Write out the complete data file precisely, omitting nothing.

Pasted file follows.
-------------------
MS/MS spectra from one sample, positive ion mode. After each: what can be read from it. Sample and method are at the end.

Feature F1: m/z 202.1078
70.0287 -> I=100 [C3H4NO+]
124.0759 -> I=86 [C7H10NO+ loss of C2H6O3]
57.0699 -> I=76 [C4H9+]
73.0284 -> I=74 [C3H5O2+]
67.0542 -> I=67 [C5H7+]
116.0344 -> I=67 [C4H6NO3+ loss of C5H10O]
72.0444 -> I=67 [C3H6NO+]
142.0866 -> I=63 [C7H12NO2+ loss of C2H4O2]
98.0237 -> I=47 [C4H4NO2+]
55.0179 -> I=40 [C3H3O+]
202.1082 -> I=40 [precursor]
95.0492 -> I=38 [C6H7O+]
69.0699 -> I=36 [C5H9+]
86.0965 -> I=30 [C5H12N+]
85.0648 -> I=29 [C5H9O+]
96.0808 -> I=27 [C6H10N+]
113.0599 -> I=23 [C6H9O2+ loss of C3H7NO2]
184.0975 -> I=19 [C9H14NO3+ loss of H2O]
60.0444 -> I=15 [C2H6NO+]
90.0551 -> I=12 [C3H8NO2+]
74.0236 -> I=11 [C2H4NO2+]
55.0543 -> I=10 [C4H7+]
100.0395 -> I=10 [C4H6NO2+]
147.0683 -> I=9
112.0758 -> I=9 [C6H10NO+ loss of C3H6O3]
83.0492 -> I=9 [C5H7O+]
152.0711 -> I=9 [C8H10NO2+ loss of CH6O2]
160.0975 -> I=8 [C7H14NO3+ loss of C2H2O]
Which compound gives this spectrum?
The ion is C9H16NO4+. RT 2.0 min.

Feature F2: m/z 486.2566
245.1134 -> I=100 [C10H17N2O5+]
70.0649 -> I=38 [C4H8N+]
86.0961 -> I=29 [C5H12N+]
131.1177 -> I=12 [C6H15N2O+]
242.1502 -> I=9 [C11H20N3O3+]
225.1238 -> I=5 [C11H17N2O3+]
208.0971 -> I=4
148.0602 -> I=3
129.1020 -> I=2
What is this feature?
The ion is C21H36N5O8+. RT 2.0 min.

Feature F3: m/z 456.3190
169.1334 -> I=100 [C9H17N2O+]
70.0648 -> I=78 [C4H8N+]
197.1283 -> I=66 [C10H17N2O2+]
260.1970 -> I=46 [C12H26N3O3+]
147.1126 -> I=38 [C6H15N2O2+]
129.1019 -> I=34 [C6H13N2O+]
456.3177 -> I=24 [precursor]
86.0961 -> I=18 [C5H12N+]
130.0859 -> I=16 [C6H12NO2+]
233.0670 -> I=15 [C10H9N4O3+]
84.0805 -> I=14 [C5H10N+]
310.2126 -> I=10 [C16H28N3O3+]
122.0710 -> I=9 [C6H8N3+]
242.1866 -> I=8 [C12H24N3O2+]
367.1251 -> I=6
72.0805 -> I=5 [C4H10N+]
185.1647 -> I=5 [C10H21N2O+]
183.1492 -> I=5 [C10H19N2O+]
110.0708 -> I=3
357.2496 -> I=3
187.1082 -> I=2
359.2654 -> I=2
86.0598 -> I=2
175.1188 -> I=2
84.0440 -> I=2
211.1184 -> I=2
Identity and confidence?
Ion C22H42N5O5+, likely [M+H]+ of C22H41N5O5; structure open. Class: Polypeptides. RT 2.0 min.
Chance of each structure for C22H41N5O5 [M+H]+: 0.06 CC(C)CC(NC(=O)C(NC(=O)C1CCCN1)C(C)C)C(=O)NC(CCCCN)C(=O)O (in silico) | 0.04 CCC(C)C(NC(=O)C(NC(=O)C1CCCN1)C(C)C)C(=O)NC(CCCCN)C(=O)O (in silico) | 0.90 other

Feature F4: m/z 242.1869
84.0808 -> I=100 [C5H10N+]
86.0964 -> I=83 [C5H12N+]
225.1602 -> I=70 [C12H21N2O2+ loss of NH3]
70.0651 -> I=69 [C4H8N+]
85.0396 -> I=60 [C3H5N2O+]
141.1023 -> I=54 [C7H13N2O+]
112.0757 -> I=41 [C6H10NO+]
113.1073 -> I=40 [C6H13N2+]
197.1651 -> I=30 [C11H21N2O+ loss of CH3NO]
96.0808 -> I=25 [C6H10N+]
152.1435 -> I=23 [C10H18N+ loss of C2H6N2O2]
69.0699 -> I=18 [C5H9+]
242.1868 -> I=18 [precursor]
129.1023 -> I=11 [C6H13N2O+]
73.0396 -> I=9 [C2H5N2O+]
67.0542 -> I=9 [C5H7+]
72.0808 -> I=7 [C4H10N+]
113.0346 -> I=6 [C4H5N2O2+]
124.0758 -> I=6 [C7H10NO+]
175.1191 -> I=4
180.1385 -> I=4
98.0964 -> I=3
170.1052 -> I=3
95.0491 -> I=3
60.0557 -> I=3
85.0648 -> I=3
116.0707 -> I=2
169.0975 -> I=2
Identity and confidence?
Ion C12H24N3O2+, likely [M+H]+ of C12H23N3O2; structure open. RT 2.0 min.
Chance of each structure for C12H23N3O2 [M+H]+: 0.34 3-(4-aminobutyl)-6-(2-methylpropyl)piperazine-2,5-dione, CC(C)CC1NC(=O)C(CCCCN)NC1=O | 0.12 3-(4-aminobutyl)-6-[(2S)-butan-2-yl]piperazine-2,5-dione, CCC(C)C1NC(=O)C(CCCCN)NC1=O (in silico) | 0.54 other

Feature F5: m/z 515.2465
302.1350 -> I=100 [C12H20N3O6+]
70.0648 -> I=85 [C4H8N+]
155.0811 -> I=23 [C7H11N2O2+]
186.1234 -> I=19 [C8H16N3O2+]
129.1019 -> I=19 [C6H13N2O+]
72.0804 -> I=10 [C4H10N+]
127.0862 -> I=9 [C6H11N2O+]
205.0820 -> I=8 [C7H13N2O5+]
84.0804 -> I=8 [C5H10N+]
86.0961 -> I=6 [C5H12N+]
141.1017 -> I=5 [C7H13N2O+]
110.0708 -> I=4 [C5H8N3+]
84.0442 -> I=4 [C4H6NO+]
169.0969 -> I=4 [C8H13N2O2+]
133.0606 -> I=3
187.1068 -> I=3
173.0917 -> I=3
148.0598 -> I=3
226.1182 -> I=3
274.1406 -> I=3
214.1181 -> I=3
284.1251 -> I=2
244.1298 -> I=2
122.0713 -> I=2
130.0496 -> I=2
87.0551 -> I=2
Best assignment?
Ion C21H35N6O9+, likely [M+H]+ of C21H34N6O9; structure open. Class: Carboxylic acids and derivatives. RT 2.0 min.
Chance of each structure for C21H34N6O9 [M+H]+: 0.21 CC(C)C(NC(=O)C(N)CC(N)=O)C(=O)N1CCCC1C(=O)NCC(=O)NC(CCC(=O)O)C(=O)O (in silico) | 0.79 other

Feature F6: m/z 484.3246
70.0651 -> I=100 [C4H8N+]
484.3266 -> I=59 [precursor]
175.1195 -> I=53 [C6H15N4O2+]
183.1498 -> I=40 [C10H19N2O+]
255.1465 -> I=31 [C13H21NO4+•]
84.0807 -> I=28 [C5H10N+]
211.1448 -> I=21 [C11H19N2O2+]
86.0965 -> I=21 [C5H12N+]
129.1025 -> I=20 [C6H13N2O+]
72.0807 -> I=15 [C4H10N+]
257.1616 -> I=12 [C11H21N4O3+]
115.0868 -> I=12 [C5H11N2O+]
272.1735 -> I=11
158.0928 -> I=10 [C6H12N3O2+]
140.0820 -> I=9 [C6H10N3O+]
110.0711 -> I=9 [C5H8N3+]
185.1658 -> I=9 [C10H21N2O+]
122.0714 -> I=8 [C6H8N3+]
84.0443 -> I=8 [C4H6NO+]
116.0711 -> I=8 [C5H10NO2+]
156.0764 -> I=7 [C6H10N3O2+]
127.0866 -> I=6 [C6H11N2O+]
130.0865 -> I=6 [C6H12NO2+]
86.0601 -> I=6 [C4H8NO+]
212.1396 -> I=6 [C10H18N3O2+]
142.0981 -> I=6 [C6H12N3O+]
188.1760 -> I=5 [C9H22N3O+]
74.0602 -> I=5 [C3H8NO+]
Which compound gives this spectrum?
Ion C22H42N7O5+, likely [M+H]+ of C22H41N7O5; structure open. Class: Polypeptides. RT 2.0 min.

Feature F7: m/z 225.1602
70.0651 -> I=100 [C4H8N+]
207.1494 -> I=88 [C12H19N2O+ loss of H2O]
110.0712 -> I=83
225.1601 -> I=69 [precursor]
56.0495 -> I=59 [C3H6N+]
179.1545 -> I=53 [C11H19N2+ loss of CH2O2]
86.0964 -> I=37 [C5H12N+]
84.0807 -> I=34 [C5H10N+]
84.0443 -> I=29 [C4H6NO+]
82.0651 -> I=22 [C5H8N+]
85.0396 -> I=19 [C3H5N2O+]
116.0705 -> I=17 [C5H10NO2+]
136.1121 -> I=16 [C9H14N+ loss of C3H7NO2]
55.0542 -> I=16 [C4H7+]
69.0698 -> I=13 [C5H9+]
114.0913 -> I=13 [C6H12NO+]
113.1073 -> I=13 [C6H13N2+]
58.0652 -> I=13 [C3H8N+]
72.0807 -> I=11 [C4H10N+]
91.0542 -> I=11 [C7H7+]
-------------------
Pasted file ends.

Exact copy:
MS/MS spectra from one sample, positive ion mode. After each: what can be read from it. Sample and method are at the end.

Feature F1: m/z 202.1078
70.0287 -> I=100 [C3H4NO+]
124.0759 -> I=86 [C7H10NO+ loss of C2H6O3]
57.0699 -> I=76 [C4H9+]
73.0284 -> I=74 [C3H5O2+]
67.0542 -> I=67 [C5H7+]
116.0344 -> I=67 [C4H6NO3+ loss of C5H10O]
72.0444 -> I=67 [C3H6NO+]
142.0866 -> I=63 [C7H12NO2+ loss of C2H4O2]
98.0237 -> I=47 [C4H4NO2+]
55.0179 -> I=40 [C3H3O+]
202.1082 -> I=40 [precursor]
95.0492 -> I=38 [C6H7O+]
69.0699 -> I=36 [C5H9+]
86.0965 -> I=30 [C5H12N+]
85.0648 -> I=29 [C5H9O+]
96.0808 -> I=27 [C6H10N+]
113.0599 -> I=23 [C6H9O2+ loss of C3H7NO2]
184.0975 -> I=19 [C9H14NO3+ loss of H2O]
60.0444 -> I=15 [C2H6NO+]
90.0551 -> I=12 [C3H8NO2+]
74.0236 -> I=11 [C2H4NO2+]
55.0543 -> I=10 [C4H7+]
100.0395 -> I=10 [C4H6NO2+]
147.0683 -> I=9
112.0758 -> I=9 [C6H10NO+ loss of C3H6O3]
83.0492 -> I=9 [C5H7O+]
152.0711 -> I=9 [C8H10NO2+ loss of CH6O2]
160.0975 -> I=8 [C7H14NO3+ loss of C2H2O]
Which compound gives this spectrum?
The ion is C9H16NO4+. RT 2.0 min.

Feature F2: m/z 486.2566
245.1134 -> I=100 [C10H17N2O5+]
70.0649 -> I=38 [C4H8N+]
86.0961 -> I=29 [C5H12N+]
131.1177 -> I=12 [C6H15N2O+]
242.1502 -> I=9 [C11H20N3O3+]
225.1238 -> I=5 [C11H17N2O3+]
208.0971 -> I=4
148.0602 -> I=3
129.1020 -> I=2
What is this feature?
The ion is C21H36N5O8+. RT 2.0 min.

Feature F3: m/z 456.3190
169.1334 -> I=100 [C9H17N2O+]
70.0648 -> I=78 [C4H8N+]
197.1283 -> I=66 [C10H17N2O2+]
260.1970 -> I=46 [C12H26N3O3+]
147.1126 -> I=38 [C6H15N2O2+]
129.1019 -> I=34 [C6H13N2O+]
456.3177 -> I=24 [precursor]
86.0961 -> I=18 [C5H12N+]
130.0859 -> I=16 [C6H12NO2+]
233.0670 -> I=15 [C10H9N4O3+]
84.0805 -> I=14 [C5H10N+]
310.2126 -> I=10 [C16H28N3O3+]
122.0710 -> I=9 [C6H8N3+]
242.1866 -> I=8 [C12H24N3O2+]
367.1251 -> I=6
72.0805 -> I=5 [C4H10N+]
185.1647 -> I=5 [C10H21N2O+]
183.1492 -> I=5 [C10H19N2O+]
110.0708 -> I=3
357.2496 -> I=3
187.1082 -> I=2
359.2654 -> I=2
86.0598 -> I=2
175.1188 -> I=2
84.0440 -> I=2
211.1184 -> I=2
Identity and confidence?
Ion C22H42N5O5+, likely [M+H]+ of C22H41N5O5; structure open. Class: Polypeptides. RT 2.0 min.
Chance of each structure for C22H41N5O5 [M+H]+: 0.06 CC(C)CC(NC(=O)C(NC(=O)C1CCCN1)C(C)C)C(=O)NC(CCCCN)C(=O)O (in silico) | 0.04 CCC(C)C(NC(=O)C(NC(=O)C1CCCN1)C(C)C)C(=O)NC(CCCCN)C(=O)O (in silico) | 0.90 other

Feature F4: m/z 242.1869
84.0808 -> I=100 [C5H10N+]
86.0964 -> I=83 [C5H12N+]
225.1602 -> I=70 [C12H21N2O2+ loss of NH3]
70.0651 -> I=69 [C4H8N+]
85.0396 -> I=60 [C3H5N2O+]
141.1023 -> I=54 [C7H13N2O+]
112.0757 -> I=41 [C6H10NO+]
113.1073 -> I=40 [C6H13N2+]
197.1651 -> I=30 [C11H21N2O+ loss of CH3NO]
96.0808 -> I=25 [C6H10N+]
152.1435 -> I=23 [C10H18N+ loss of C2H6N2O2]
69.0699 -> I=18 [C5H9+]
242.1868 -> I=18 [precursor]
129.1023 -> I=11 [C6H13N2O+]
73.0396 -> I=9 [C2H5N2O+]
67.0542 -> I=9 [C5H7+]
72.0808 -> I=7 [C4H10N+]
113.0346 -> I=6 [C4H5N2O2+]
124.0758 -> I=6 [C7H10NO+]
175.1191 -> I=4
180.1385 -> I=4
98.0964 -> I=3
170.1052 -> I=3
95.0491 -> I=3
60.0557 -> I=3
85.0648 -> I=3
116.0707 -> I=2
169.0975 -> I=2
Identity and confidence?
Ion C12H24N3O2+, likely [M+H]+ of C12H23N3O2; structure open. RT 2.0 min.
Chance of each structure for C12H23N3O2 [M+H]+: 0.34 3-(4-aminobutyl)-6-(2-methylpropyl)piperazine-2,5-dione, CC(C)CC1NC(=O)C(CCCCN)NC1=O | 0.12 3-(4-aminobutyl)-6-[(2S)-butan-2-yl]piperazine-2,5-dione, CCC(C)C1NC(=O)C(CCCCN)NC1=O (in silico) | 0.54 other

Feature F5: m/z 515.2465
302.1350 -> I=100 [C12H20N3O6+]
70.0648 -> I=85 [C4H8N+]
155.0811 -> I=23 [C7H11N2O2+]
186.1234 -> I=19 [C8H16N3O2+]
129.1019 -> I=19 [C6H13N2O+]
72.0804 -> I=10 [C4H10N+]
127.0862 -> I=9 [C6H11N2O+]
205.0820 -> I=8 [C7H13N2O5+]
84.0804 -> I=8 [C5H10N+]
86.0961 -> I=6 [C5H12N+]
141.1017 -> I=5 [C7H13N2O+]
110.0708 -> I=4 [C5H8N3+]
84.0442 -> I=4 [C4H6NO+]
169.0969 -> I=4 [C8H13N2O2+]
133.0606 -> I=3
187.1068 -> I=3
173.0917 -> I=3
148.0598 -> I=3
226.1182 -> I=3
274.1406 -> I=3
214.1181 -> I=3
284.1251 -> I=2
244.1298 -> I=2
122.0713 -> I=2
130.0496 -> I=2
87.0551 -> I=2
Best assignment?
Ion C21H35N6O9+, likely [M+H]+ of C21H34N6O9; structure open. Class: Carboxylic acids and derivatives. RT 2.0 min.
Chance of each structure for C21H34N6O9 [M+H]+: 0.21 CC(C)C(NC(=O)C(N)CC(N)=O)C(=O)N1CCCC1C(=O)NCC(=O)NC(CCC(=O)O)C(=O)O (in silico) | 0.79 other

Feature F6: m/z 484.3246
70.0651 -> I=100 [C4H8N+]
484.3266 -> I=59 [precursor]
175.1195 -> I=53 [C6H15N4O2+]
183.1498 -> I=40 [C10H19N2O+]
255.1465 -> I=31 [C13H21NO4+•]
84.0807 -> I=28 [C5H10N+]
211.1448 -> I=21 [C11H19N2O2+]
86.0965 -> I=21 [C5H12N+]
129.1025 -> I=20 [C6H13N2O+]
72.0807 -> I=15 [C4H10N+]
257.1616 -> I=12 [C11H21N4O3+]
115.0868 -> I=12 [C5H11N2O+]
272.1735 -> I=11
158.0928 -> I=10 [C6H12N3O2+]
140.0820 -> I=9 [C6H10N3O+]
110.0711 -> I=9 [C5H8N3+]
185.1658 -> I=9 [C10H21N2O+]
122.0714 -> I=8 [C6H8N3+]
84.0443 -> I=8 [C4H6NO+]
116.0711 -> I=8 [C5H10NO2+]
156.0764 -> I=7 [C6H10N3O2+]
127.0866 -> I=6 [C6H11N2O+]
130.0865 -> I=6 [C6H12NO2+]
86.0601 -> I=6 [C4H8NO+]
212.1396 -> I=6 [C10H18N3O2+]
142.0981 -> I=6 [C6H12N3O+]
188.1760 -> I=5 [C9H22N3O+]
74.0602 -> I=5 [C3H8NO+]
Which compound gives this spectrum?
Ion C22H42N7O5+, likely [M+H]+ of C22H41N7O5; structure open. Class: Polypeptides. RT 2.0 min.

Feature F7: m/z 225.1602
70.0651 -> I=100 [C4H8N+]
207.1494 -> I=88 [C12H19N2O+ loss of H2O]
110.0712 -> I=83
225.1601 -> I=69 [precursor]
56.0495 -> I=59 [C3H6N+]
179.1545 -> I=53 [C11H19N2+ loss of CH2O2]
86.0964 -> I=37 [C5H12N+]
84.0807 -> I=34 [C5H10N+]
84.0443 -> I=29 [C4H6NO+]
82.0651 -> I=22 [C5H8N+]
85.0396 -> I=19 [C3H5N2O+]
116.0705 -> I=17 [C5H10NO2+]
136.1121 -> I=16 [C9H14N+ loss of C3H7NO2]
55.0542 -> I=16 [C4H7+]
69.0698 -> I=13 [C5H9+]
114.0913 -> I=13 [C6H12NO+]
113.1073 -> I=13 [C6H13N2+]
58.0652 -> I=13 [C3H8N+]
72.0807 -> I=11 [C4H10N+]
91.0542 -> I=11 [C7H7+]